Summary: How to write fundraising thank you letters. Tips on saying “thank you” to your supporters and donors including the right time to send donor thank you letters.
by Katherine Khalife
“I was in line at the grocery store the other day. The cashier was really rude to people. When it was my turn, I handed her my money, she grabbed it, gave me my change, and that was it. I couldn’t help myself. I asked, ‘Would it kill you to at least say thank you?’ She looked up and snapped, ‘It’s printed on your receipt.'”
– Jay Leno
Fundraising Thank You – Tip #1
Don’t assume that people know you appreciate them or their help. Tell them.
You know yourself how much a thank you means — and how good it makes you feel when someone says it.
Take the time to thank people no matter how busy you are.
It’s not only good for the soul, it’s also the best public relations booster there is.
Fundraising Thank You – Tip #2
Be sure the words “thank you” are in your voice mail greeting.
Nothing is more irritating than negotiating the endless hurdles of phone system hell — especially when you don’t even get a thank you for going to the trouble.
Thank your listeners for calling, thank them for being willing to leave a message, or thank them for their patience.
It doesn’t matter exactly what you thank them for, just that you thank them for making the effort to reach you.
Fundraising Thank You – Tip #3
Send thank you notes and, whenever appropriate, hand write them.
Send them to donors, to volunteers, to colleagues, and to anyone else who does you a good turn. In this day of form letters and printed receipts, handwritten thank you notes are cherished goodwill builders.
And the networks of gratitude they build can boost careers as well. Management guru Peter F. Drucker, honorary chairman of the Peter F. Drucker Foundation for Nonprofit Management, attributes much of his success in life to his early habit of writing 10 to 12 thank you notes a day.
Fundraising Thank You – Tip #4
Always thank donors.
When it comes to fundraising, saying thank you is essential. It’s hard to imagine it not being a priority for some nonprofits, especially since people are giving money that they aren’t required to give.
But according to Penelope Burk, author of Thanks! A Guide to Donor-Centred Fundraising, the number one donor recognition problem “is not acknowledging gifts, period.”
Fundraising Thank You – Tip #5
When thanking donors, promptness counts.
It can even make a difference in how much they’ll contribute in the future.
In a test that Burk conducted in conjunction with the Ontario chapter of the Canadian Paraplegic Association, she found that new contributors who were called and thanked within 24 hours of receipt of their gift gave more in subsequent appeals than did those who were not thanked promptly.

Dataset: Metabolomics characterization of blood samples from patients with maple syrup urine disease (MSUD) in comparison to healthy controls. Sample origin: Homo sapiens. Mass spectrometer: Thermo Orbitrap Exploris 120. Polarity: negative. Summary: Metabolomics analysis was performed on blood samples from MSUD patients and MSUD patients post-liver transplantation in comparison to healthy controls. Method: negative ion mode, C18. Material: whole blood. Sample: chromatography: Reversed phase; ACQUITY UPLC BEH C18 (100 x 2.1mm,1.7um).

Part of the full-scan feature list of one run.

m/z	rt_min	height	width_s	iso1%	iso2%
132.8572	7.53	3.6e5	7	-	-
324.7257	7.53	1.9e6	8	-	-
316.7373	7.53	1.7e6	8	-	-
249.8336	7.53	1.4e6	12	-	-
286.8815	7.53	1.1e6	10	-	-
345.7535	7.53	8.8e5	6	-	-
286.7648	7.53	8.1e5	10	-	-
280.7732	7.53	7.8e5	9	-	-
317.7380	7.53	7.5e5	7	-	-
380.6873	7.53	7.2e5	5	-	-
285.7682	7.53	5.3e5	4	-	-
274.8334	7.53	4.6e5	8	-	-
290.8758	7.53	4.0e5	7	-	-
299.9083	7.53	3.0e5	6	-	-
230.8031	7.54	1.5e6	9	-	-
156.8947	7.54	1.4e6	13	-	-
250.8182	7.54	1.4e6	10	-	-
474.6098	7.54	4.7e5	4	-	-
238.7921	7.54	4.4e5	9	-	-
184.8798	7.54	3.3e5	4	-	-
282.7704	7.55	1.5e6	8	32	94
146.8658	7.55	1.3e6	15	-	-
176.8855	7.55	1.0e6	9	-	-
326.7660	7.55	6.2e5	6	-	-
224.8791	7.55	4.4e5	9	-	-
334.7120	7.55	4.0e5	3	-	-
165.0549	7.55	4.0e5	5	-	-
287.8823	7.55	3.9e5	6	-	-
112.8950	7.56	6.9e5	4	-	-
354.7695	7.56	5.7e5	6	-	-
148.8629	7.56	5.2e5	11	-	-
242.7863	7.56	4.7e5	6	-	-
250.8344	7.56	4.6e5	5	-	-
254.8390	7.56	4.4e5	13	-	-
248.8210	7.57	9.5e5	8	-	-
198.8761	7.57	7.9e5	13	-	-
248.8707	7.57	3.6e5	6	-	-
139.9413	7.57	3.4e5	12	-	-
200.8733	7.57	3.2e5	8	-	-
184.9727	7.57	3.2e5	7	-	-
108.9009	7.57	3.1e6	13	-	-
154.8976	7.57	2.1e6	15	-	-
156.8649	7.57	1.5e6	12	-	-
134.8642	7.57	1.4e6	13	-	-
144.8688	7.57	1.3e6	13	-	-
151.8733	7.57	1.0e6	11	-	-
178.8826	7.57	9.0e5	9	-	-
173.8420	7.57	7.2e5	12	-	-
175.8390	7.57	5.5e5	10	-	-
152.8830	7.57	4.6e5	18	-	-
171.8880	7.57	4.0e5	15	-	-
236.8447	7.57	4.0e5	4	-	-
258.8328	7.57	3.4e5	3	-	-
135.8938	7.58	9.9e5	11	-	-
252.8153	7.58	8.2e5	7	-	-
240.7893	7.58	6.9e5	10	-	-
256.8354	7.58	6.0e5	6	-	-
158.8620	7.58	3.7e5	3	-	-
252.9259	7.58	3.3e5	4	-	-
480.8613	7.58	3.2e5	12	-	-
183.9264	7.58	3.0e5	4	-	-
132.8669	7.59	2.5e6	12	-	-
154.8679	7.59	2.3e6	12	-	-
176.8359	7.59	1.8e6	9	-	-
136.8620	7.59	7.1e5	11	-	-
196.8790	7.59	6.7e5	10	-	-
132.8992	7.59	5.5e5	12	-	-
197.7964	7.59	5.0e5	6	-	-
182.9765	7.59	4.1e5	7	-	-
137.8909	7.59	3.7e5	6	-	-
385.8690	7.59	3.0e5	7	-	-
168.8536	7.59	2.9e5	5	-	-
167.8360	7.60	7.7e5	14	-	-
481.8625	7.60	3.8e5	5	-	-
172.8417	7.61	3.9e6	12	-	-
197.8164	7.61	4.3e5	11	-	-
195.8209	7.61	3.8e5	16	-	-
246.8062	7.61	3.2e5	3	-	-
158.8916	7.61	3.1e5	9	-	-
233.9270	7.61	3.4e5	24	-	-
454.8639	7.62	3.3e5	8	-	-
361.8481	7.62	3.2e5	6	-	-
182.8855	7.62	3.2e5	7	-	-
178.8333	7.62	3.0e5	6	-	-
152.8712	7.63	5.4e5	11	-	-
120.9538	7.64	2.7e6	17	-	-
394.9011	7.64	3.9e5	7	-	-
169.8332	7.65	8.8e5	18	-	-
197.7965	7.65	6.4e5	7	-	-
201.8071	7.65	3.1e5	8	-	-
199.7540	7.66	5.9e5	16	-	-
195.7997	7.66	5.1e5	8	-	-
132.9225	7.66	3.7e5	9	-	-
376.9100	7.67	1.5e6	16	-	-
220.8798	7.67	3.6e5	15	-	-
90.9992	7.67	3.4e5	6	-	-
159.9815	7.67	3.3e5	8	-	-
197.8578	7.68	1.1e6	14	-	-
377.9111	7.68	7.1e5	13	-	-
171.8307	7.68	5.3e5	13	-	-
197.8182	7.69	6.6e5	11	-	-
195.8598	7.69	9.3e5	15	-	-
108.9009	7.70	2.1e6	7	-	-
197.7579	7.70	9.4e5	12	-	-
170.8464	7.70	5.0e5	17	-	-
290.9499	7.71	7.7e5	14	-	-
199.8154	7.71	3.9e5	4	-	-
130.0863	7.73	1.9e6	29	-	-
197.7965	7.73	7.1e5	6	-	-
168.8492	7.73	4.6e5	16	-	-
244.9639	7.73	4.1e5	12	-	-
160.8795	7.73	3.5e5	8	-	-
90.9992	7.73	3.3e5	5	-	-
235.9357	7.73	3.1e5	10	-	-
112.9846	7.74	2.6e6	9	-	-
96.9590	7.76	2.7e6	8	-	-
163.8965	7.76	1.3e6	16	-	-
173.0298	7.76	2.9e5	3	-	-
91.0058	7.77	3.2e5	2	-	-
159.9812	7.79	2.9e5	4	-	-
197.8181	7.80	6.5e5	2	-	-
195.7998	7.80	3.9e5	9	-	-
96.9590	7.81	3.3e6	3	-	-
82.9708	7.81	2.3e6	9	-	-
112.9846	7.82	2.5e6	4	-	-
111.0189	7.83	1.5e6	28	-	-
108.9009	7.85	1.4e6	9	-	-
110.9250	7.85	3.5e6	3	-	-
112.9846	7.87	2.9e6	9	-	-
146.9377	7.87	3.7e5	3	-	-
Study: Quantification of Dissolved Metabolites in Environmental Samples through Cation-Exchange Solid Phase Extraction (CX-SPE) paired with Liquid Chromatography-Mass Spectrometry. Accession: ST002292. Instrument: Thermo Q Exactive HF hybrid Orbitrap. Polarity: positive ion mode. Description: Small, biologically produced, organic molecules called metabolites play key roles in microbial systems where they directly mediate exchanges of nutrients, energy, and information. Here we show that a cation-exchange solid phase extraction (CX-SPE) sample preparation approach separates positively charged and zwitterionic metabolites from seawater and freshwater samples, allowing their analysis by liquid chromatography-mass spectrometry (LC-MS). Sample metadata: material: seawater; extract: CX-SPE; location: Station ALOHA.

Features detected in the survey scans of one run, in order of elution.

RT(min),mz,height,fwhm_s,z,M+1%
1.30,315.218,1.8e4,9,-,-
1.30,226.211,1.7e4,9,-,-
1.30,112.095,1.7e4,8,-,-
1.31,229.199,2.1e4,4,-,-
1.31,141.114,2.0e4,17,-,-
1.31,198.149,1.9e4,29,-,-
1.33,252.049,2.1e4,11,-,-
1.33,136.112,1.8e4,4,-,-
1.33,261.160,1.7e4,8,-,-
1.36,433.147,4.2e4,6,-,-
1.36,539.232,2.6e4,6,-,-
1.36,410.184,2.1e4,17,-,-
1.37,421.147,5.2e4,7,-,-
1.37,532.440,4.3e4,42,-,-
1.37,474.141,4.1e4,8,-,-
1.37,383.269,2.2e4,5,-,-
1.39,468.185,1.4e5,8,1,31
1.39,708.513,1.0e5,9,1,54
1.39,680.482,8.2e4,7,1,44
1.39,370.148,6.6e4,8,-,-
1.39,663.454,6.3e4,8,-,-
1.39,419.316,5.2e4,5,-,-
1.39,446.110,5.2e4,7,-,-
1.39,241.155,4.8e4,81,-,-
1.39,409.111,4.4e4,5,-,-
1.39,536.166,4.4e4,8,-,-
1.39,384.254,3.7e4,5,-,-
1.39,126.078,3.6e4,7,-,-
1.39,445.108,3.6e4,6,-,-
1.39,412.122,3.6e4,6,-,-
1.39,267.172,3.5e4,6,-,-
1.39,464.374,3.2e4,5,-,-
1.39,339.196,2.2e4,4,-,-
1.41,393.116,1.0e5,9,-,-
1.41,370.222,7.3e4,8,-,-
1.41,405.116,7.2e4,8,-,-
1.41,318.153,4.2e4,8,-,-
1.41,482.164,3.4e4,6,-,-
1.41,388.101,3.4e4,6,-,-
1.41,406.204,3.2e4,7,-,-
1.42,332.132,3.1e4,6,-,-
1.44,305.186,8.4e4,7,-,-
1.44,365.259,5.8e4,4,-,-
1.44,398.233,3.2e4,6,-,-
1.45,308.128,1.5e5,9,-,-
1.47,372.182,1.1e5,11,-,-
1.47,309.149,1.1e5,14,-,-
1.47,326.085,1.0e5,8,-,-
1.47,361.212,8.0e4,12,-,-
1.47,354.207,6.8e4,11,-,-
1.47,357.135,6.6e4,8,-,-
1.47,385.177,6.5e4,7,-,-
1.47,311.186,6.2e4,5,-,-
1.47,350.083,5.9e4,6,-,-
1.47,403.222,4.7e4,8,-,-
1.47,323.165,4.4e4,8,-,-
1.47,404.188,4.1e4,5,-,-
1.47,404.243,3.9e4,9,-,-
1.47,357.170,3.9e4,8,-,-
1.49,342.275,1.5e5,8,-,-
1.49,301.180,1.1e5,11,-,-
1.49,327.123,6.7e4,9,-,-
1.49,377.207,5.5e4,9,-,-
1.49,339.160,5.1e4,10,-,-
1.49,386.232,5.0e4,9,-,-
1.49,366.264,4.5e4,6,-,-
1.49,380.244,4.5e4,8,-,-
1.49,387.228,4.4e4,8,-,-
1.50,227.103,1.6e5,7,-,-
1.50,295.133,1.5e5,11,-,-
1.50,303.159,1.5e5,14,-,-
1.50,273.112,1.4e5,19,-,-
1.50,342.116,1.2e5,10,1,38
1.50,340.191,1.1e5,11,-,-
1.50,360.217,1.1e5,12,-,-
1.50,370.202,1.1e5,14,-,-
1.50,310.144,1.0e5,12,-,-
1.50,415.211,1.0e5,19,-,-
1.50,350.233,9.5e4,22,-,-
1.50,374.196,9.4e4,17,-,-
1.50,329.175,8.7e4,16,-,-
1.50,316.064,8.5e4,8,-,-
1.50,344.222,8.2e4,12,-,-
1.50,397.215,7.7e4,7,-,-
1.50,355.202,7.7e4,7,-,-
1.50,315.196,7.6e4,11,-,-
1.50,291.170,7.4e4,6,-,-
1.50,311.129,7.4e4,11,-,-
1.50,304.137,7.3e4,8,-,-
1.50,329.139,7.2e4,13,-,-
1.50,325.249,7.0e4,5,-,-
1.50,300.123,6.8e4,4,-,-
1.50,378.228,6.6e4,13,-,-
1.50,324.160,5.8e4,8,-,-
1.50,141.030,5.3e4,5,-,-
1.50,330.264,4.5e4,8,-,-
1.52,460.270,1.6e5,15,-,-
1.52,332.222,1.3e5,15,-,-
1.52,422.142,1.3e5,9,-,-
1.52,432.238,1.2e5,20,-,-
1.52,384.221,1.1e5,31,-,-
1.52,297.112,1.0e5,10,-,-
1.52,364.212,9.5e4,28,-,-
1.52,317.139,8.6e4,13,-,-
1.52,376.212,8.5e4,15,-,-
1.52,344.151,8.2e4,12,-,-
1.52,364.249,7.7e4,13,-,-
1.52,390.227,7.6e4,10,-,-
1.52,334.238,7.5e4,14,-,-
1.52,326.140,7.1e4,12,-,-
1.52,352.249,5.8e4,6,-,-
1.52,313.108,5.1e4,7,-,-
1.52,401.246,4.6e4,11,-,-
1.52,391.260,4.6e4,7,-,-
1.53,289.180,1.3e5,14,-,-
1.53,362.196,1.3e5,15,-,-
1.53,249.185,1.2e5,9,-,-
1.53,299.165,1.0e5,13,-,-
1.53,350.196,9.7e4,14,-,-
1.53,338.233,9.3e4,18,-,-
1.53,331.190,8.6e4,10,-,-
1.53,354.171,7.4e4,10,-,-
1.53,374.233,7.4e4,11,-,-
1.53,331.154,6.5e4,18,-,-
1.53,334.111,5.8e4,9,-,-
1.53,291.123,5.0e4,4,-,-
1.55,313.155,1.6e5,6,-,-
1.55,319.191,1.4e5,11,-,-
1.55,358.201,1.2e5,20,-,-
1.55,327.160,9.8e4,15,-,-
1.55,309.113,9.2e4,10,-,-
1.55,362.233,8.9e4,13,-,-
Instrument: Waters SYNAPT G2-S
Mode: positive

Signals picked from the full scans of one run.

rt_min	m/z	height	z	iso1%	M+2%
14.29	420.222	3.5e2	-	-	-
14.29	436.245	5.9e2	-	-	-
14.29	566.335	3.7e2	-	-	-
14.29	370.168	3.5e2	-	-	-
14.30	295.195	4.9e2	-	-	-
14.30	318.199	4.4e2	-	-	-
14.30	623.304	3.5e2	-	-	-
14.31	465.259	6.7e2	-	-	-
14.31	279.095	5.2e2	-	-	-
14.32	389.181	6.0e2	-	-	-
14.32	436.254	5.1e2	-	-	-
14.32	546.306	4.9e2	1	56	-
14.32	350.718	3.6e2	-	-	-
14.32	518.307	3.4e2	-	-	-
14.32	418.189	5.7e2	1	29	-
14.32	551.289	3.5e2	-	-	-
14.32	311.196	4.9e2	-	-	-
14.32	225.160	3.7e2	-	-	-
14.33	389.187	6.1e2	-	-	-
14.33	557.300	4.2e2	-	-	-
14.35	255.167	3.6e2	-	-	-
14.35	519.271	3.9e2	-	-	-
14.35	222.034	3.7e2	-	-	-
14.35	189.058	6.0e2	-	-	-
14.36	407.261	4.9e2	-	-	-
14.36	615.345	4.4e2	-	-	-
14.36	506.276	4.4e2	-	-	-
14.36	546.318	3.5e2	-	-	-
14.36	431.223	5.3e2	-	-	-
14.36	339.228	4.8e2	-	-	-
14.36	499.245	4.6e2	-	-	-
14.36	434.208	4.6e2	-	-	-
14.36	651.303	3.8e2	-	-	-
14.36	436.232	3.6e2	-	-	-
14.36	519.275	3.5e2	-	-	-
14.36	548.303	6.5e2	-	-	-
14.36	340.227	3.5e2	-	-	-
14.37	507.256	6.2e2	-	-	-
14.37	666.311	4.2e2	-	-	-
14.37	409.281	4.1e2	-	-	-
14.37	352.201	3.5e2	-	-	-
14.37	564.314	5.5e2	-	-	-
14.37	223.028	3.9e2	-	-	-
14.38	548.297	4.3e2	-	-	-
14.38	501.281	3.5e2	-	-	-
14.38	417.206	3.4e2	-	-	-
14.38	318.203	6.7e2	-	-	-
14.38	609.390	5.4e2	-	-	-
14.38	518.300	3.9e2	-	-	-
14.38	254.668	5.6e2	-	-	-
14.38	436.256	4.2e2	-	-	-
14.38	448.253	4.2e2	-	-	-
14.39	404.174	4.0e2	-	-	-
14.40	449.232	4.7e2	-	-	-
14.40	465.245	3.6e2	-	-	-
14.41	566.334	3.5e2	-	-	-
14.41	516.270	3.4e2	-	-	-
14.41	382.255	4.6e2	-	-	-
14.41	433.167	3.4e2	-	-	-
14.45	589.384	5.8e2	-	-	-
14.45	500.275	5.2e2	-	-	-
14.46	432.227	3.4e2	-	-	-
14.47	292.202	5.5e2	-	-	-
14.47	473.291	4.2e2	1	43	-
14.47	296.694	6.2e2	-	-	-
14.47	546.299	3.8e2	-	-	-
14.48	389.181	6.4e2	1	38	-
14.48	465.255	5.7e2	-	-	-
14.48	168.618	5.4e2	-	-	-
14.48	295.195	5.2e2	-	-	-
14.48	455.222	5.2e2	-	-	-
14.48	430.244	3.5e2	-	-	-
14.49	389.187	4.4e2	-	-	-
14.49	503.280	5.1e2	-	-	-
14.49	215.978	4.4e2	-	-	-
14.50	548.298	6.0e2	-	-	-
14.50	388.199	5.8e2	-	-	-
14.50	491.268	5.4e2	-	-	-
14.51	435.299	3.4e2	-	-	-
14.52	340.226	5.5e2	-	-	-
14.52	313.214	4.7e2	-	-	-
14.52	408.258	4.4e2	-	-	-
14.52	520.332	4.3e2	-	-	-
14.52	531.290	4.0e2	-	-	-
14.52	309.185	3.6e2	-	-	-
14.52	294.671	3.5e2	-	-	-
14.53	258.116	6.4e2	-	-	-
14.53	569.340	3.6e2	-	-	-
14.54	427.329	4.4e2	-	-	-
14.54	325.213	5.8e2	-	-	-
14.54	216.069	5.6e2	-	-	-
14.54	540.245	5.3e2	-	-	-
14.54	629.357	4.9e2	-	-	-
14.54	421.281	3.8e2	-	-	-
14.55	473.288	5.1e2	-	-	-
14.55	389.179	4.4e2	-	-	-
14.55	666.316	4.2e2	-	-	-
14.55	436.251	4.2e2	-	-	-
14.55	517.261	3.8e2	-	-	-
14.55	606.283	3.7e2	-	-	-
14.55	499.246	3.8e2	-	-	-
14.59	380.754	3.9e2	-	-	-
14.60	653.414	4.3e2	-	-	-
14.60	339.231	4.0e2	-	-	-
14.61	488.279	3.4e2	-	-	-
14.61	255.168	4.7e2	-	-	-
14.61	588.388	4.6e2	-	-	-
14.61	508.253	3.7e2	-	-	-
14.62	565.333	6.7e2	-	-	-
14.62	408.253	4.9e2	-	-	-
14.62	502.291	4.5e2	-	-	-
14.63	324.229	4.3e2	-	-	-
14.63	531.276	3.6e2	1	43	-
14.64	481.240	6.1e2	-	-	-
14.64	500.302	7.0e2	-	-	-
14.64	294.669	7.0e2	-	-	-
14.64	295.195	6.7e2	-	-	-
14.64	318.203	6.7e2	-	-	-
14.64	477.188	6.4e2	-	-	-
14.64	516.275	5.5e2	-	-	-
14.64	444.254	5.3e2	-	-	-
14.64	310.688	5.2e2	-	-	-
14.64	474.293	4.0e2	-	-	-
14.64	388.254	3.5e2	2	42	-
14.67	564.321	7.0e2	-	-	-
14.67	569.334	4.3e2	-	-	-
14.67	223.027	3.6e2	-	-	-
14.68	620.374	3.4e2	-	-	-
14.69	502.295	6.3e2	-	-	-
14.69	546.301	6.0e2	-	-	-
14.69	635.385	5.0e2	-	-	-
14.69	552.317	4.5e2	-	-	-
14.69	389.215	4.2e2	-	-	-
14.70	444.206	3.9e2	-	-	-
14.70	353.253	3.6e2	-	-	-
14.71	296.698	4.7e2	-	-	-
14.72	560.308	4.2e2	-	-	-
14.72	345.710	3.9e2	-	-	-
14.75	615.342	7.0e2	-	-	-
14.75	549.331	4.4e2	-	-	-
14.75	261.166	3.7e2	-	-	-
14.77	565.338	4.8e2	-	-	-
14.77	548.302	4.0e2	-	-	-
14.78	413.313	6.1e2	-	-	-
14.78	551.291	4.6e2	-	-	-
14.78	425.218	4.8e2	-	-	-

How prompt is prompt?
Donors who were called more than 48 hours after their gifts were received thought they were being solicited for another donation.
Fundraising Thank You – Tip #6
Make your donor thank you letters warm and personal.
To the recipient, a canned, overly formal thank you can sometimes feel worse than not receiving one at all. But unless you’re one of the lucky ones who has a natural talent for it, writing creative, meaningful thank you letters can be a challenge.
Burk says you can force yourself to be more creative by leaving the thank you for the end. She suggests, “You might say, I just got your donation, I can’t tell you how important it is, we’re putting it into this program, this is what it’s going to do, here is the time line, and you can expect to hear from us again next October when we’re going to tell you what the money has accomplished. And then say thank you.”
Fundraising Thank You – Tip #7
Consider running a Thank-a-thon.
In addition to thanking donors at the time of their actual gift, Terry Axelrod, author of Raising More Money?: A Step-by-Step Guide to Building Lifelong Donors, suggests taking thank you one step further by holding a holiday thank-a-thon.
Making holiday calls to those who gave to your organization during the year, Axelrod says, conveys the message that “We noticed you gave. It mattered. We appreciate you.”
A sincere thank you is one of the mightiest marketing and fundraising tools there is. Use its power often and well.
About The Author
Copyright 2001 Katherine Khalife All rights reserved.
Katherine Khalife is publisher of MusemMarketingTips.com and the Museum Marketing tips e-newsletter, used every month by thousands of cultural organizations seeking practical tips to improve their marketing. See http://www.museummarketingtips.com/ for information about her workshops and other services. This article is about fundraising thank you letters.